The Mysterious Package Company is an entertainment company like no other, offering a range of genre narratives — Lovecraftian horror, for example, or Victorian murder mystery or zombie apocalypse — that are deconstructed and retold through custom-designed objects and ephemera. These obsessively researched materials are packed into a series of “mysterious packages” that are delivered by mail, most often as gifts to unsuspecting recipients. It is the job of whomever receives these packages to figure out the connections among the items and hunt for telling details in the hopes of reassembling the narrative. “Stories you can touch,” is the MPC tag line.
After a year freelancing with the company, I was hired at the start of 2016 to devise and enact a wholesale revamp of the MPC’s quixotic quarterly publication called Curios and Conundrums. As editor in chief, I was to up the ante in terms of the publication’s weirdness and quality, to broaden its appeal among the company’s eccentric and discerning membership.
(In the future, I'll post additional forays into, and samples of, my work with the MPC.)
I hear dead people
It was an exciting challenge to bring my 25-plus years’ experience in journalism and media to the weird and wonderful publication Curios and Conundrums (C&C) and to look for opportunities when to twist the content and infuse it with the C&C’s off-kilter vibe.
One of the more unusual and ambitious innovations I concocted was a series of interviews, in Q&A format, of artists and thinkers where I, as the interviewer, took the voice of a real person from the past, someone who had had a profound influence on the interviewee, someone the interviewee admired. Canadian filmmaker Guy Maddin, for example, chose to be interviewed by Uruguayan writer Horacio Quiroga (who died in 1937). Canadian artist Kent Monkman, in the guise of his alter ego Miss Chief Eagle Testickle, chose to be interviewed by French painter Eugène Delacroix (who died in 1863). A third in the series switched it up a little, with British industrial designer Thomas Thwaites, author of GoatMan: How I Took A Holiday From Being a Human, choosing to be interviewed by the god Pan.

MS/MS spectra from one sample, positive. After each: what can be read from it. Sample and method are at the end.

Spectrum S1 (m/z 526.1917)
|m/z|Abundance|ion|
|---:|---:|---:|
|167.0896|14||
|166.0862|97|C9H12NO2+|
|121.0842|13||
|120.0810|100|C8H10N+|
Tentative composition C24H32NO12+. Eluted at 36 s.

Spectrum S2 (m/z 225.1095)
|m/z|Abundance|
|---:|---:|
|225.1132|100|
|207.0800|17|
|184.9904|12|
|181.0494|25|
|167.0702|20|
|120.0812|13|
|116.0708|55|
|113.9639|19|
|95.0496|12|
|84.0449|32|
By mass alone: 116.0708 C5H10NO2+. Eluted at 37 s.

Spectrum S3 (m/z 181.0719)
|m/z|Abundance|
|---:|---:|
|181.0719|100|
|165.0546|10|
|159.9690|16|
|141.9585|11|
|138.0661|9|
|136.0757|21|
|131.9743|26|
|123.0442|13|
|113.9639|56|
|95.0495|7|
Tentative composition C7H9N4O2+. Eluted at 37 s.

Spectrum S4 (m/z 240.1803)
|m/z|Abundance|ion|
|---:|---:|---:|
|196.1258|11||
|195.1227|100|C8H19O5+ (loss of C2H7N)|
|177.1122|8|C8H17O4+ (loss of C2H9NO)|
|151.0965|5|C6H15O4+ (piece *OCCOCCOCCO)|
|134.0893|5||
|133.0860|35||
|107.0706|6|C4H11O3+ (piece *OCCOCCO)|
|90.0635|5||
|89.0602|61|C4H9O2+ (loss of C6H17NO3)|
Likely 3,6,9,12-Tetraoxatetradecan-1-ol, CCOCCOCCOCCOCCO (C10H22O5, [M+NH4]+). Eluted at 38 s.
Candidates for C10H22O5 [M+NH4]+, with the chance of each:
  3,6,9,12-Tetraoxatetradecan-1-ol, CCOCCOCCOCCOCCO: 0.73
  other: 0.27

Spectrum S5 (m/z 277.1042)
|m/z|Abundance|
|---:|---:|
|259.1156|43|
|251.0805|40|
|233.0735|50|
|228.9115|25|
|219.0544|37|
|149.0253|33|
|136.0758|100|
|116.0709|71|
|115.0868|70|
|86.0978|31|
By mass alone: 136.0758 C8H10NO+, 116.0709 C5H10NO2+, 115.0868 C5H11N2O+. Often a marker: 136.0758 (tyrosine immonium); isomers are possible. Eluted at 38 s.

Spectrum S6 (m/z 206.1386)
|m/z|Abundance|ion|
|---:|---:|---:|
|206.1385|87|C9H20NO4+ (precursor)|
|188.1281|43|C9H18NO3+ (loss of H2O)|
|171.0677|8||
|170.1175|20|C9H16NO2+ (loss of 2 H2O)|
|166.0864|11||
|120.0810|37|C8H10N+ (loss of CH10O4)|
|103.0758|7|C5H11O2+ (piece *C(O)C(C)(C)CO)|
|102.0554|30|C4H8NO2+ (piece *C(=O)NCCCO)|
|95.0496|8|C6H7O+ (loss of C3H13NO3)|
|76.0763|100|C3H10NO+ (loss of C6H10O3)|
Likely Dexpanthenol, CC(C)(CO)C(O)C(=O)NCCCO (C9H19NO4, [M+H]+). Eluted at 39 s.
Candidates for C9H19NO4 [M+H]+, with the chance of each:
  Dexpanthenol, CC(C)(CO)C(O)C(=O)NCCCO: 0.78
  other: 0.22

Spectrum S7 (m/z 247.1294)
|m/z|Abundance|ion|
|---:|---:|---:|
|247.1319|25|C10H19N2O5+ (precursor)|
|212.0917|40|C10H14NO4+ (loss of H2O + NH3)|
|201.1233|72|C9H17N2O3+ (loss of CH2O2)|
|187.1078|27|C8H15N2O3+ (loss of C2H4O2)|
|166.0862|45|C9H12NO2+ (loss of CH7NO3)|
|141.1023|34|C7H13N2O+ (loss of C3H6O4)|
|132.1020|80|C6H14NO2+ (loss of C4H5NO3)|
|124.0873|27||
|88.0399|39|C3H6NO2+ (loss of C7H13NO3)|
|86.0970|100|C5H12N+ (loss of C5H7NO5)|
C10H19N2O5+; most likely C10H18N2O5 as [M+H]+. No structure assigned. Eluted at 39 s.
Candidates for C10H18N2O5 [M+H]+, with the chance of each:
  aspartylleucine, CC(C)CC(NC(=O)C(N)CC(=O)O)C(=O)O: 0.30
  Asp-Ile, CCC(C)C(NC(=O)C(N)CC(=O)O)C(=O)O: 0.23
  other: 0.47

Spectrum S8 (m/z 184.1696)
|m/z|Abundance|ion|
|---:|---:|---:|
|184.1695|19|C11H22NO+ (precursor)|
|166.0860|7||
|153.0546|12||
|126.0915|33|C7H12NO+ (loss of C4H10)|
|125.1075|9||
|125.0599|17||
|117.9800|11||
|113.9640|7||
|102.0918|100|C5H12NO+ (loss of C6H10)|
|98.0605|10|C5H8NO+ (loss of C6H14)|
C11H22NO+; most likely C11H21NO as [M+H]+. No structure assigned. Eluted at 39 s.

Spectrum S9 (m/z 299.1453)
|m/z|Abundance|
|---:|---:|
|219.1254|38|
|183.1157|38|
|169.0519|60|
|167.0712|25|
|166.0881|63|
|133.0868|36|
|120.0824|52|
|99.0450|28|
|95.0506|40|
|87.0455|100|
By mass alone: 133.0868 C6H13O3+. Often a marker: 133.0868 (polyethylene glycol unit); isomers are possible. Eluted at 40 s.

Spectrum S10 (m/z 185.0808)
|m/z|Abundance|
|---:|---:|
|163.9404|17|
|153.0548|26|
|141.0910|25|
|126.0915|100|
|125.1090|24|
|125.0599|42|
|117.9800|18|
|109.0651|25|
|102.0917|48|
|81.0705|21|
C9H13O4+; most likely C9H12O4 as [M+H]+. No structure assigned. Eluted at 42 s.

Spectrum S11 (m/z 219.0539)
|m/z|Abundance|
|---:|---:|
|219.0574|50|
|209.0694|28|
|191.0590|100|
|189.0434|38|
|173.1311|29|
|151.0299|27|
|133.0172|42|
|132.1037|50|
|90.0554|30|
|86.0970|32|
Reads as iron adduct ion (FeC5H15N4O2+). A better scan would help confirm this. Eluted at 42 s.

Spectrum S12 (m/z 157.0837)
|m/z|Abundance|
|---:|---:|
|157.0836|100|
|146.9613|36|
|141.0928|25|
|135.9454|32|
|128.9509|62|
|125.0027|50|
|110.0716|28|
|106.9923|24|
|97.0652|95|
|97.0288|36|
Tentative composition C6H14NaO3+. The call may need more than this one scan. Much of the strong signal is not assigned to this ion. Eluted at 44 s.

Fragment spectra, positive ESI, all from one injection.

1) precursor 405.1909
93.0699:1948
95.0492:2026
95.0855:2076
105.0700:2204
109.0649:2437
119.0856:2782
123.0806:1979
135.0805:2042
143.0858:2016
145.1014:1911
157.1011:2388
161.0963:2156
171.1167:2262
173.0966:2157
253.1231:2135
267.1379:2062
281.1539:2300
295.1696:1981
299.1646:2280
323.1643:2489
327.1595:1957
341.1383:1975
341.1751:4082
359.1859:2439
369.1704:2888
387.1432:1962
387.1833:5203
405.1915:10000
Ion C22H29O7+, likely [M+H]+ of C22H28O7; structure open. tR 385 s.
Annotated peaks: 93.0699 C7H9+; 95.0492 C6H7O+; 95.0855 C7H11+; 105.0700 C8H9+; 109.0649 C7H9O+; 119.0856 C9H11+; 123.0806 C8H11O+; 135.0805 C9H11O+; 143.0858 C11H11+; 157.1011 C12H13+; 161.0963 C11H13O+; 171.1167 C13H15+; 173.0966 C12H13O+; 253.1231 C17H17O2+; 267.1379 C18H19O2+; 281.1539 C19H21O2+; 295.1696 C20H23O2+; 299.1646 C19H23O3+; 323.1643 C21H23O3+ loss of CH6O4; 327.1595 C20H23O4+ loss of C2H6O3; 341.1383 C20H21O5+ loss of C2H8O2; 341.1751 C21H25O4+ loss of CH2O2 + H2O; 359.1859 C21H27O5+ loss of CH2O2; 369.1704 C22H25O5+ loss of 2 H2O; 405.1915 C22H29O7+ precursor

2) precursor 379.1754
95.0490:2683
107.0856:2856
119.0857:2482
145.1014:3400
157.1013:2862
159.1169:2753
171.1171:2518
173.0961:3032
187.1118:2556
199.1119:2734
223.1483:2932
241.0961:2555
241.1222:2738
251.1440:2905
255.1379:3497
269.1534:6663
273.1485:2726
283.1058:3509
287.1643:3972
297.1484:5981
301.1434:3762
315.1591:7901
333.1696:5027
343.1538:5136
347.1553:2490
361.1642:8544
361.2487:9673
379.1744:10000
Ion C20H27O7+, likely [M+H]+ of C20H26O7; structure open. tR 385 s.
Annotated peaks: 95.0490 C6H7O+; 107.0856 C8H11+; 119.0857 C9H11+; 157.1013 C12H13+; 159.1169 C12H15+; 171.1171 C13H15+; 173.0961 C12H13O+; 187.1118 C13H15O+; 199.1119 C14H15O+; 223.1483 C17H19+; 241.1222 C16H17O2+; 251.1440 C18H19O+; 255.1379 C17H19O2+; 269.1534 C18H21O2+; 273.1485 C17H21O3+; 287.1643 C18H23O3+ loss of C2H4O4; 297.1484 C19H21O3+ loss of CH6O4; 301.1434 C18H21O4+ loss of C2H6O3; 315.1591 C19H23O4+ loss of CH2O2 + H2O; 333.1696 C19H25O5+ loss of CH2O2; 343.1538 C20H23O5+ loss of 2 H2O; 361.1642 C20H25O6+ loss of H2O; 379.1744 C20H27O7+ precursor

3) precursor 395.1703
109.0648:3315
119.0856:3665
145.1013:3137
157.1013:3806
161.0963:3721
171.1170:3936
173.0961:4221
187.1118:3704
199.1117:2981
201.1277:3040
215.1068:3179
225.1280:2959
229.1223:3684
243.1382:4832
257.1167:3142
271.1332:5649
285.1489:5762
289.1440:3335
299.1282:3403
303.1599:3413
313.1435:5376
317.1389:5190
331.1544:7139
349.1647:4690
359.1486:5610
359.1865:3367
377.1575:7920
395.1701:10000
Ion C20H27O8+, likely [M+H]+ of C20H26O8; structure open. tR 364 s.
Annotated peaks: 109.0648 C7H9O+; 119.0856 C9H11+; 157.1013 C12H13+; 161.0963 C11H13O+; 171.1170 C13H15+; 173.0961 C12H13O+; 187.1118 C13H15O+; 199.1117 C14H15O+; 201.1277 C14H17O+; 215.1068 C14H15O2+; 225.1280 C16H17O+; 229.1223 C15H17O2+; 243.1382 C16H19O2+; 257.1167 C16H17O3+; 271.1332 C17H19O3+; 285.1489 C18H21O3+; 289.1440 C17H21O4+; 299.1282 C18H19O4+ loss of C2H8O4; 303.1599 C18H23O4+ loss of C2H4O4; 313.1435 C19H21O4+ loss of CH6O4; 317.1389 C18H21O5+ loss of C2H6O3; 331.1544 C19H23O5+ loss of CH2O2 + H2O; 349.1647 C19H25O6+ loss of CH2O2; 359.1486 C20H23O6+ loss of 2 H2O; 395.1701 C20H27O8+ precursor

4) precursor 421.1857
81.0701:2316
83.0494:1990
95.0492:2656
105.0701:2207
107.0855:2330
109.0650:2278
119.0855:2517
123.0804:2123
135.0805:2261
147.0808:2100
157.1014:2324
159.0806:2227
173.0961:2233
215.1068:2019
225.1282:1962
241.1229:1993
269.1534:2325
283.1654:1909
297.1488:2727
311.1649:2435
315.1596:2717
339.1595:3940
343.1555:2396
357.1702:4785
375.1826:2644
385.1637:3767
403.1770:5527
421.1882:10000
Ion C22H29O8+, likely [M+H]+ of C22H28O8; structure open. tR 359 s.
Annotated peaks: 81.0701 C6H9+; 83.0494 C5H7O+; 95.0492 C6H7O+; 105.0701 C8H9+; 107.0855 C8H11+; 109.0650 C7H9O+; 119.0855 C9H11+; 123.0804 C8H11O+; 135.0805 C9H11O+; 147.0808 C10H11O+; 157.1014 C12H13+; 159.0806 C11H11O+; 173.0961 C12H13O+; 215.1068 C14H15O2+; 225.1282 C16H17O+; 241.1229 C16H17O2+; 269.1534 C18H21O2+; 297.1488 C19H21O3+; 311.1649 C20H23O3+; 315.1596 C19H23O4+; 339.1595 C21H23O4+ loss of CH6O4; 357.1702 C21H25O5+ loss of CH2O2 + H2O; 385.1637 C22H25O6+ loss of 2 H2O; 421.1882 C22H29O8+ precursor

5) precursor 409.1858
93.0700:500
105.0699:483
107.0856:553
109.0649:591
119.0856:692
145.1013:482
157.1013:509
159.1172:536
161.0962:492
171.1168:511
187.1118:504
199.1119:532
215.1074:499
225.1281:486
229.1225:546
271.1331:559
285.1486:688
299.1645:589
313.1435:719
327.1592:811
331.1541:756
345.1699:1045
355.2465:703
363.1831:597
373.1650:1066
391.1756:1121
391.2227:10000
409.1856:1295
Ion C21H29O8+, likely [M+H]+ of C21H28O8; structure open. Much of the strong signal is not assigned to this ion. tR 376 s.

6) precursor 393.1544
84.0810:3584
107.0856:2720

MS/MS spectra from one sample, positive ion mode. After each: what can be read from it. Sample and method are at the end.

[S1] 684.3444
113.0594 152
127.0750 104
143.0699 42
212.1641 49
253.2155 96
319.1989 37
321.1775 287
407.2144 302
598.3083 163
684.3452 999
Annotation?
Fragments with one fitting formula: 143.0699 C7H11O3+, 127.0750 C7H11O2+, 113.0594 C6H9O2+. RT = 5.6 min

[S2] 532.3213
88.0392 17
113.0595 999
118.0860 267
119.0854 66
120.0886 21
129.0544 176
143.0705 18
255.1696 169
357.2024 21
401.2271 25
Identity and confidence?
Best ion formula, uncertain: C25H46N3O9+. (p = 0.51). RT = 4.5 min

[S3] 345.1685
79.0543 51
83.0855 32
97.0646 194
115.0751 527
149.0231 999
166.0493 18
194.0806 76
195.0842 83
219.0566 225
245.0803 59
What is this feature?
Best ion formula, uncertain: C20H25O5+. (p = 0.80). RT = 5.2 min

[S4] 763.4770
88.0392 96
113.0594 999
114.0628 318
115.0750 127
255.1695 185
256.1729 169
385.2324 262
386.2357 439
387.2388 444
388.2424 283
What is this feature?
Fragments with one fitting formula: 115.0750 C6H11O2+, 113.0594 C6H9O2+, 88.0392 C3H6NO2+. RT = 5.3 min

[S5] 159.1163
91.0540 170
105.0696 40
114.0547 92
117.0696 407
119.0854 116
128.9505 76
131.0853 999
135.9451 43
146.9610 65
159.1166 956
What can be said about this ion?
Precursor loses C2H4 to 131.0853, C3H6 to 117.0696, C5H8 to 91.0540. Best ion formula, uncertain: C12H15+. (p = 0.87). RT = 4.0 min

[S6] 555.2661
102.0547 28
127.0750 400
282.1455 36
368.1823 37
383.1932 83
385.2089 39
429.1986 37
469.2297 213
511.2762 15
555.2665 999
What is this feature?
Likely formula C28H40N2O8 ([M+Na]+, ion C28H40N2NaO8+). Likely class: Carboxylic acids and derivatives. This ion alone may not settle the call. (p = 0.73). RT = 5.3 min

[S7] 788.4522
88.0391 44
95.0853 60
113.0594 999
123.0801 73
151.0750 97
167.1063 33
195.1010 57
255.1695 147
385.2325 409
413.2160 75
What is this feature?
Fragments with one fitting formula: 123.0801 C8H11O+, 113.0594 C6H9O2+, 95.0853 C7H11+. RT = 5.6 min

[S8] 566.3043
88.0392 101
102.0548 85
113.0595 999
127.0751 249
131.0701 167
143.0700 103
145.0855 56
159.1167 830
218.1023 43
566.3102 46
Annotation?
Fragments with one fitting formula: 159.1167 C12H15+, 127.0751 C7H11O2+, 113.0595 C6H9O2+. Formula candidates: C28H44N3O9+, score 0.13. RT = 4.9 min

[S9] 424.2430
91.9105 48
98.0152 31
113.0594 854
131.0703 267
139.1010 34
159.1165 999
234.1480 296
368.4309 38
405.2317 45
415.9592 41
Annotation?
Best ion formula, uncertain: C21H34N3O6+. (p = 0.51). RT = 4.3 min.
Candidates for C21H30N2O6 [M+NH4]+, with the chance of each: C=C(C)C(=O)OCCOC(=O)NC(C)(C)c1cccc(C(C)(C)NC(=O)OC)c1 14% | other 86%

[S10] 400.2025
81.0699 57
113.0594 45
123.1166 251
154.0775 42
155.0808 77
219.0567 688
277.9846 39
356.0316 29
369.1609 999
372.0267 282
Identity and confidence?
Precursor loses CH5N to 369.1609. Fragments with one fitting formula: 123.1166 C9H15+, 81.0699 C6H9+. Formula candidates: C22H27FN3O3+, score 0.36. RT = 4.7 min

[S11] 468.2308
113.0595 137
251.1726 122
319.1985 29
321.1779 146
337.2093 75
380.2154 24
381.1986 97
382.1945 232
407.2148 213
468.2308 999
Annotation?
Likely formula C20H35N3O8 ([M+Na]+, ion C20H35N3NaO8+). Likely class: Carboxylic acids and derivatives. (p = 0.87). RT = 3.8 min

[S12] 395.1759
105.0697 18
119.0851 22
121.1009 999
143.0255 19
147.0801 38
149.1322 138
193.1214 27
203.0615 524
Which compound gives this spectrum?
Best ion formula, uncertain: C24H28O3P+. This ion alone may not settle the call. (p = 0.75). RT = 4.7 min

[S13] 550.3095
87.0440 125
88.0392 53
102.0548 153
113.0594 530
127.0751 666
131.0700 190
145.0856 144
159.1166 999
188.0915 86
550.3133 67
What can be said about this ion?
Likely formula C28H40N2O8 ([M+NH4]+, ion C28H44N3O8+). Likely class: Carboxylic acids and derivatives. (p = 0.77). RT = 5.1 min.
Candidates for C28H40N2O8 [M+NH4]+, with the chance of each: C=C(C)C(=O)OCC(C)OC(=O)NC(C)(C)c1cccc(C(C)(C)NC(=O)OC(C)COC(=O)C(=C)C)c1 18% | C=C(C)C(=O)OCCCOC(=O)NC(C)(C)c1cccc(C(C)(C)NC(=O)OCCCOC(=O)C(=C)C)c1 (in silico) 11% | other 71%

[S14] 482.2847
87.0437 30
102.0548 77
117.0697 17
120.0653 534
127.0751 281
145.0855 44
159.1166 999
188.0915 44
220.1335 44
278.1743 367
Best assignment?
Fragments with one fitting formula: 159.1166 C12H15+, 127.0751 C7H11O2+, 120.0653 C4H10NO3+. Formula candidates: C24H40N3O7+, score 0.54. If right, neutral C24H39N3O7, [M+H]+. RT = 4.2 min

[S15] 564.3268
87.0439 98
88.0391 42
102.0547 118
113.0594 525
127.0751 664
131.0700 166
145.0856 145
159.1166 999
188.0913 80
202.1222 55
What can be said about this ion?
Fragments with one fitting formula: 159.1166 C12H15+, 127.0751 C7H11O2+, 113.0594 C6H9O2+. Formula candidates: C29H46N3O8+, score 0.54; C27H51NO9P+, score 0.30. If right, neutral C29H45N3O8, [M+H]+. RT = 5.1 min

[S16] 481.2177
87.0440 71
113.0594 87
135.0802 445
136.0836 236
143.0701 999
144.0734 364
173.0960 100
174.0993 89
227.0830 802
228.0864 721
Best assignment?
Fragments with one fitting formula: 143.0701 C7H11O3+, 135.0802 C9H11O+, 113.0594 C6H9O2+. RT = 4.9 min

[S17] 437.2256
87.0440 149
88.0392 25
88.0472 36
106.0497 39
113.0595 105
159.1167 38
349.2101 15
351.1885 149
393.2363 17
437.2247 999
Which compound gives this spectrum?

The choice of interviewer was made after much back and forth. You can’t just call up people and say, “Ya, I want to interview you in the voice of a dead person.” Actually, I did; I know both Maddin and Monkman. Thwaites, on the other hand, didn’t know me from Adam; he’s just a goer. I was lucky. I am very grateful to have been granted these individuals’ trust to collaborate on such a wacky conceit, to have them play along.
Researching an artist in tandem with their inspiration was great fun: understanding the artist’s connection, finding the voice of a person from the past, searching for intersections. Wherever possible, I used the actual words of the “interviewer.” In the case of Delacroix, Monkman directed me to Delacroix’s journals; they are a continuing source of insight for Monkman. It's plain to see why, for they are a fantastic record of Delacroix’s thoughts on both the art and craft of painting.
I had an unstated hope for this series of Q&As. Often I find that people are much more forthcoming when discussing the work of others rather than their own. Through some special alchemy, these semi-fictional interviews result in truthier truths.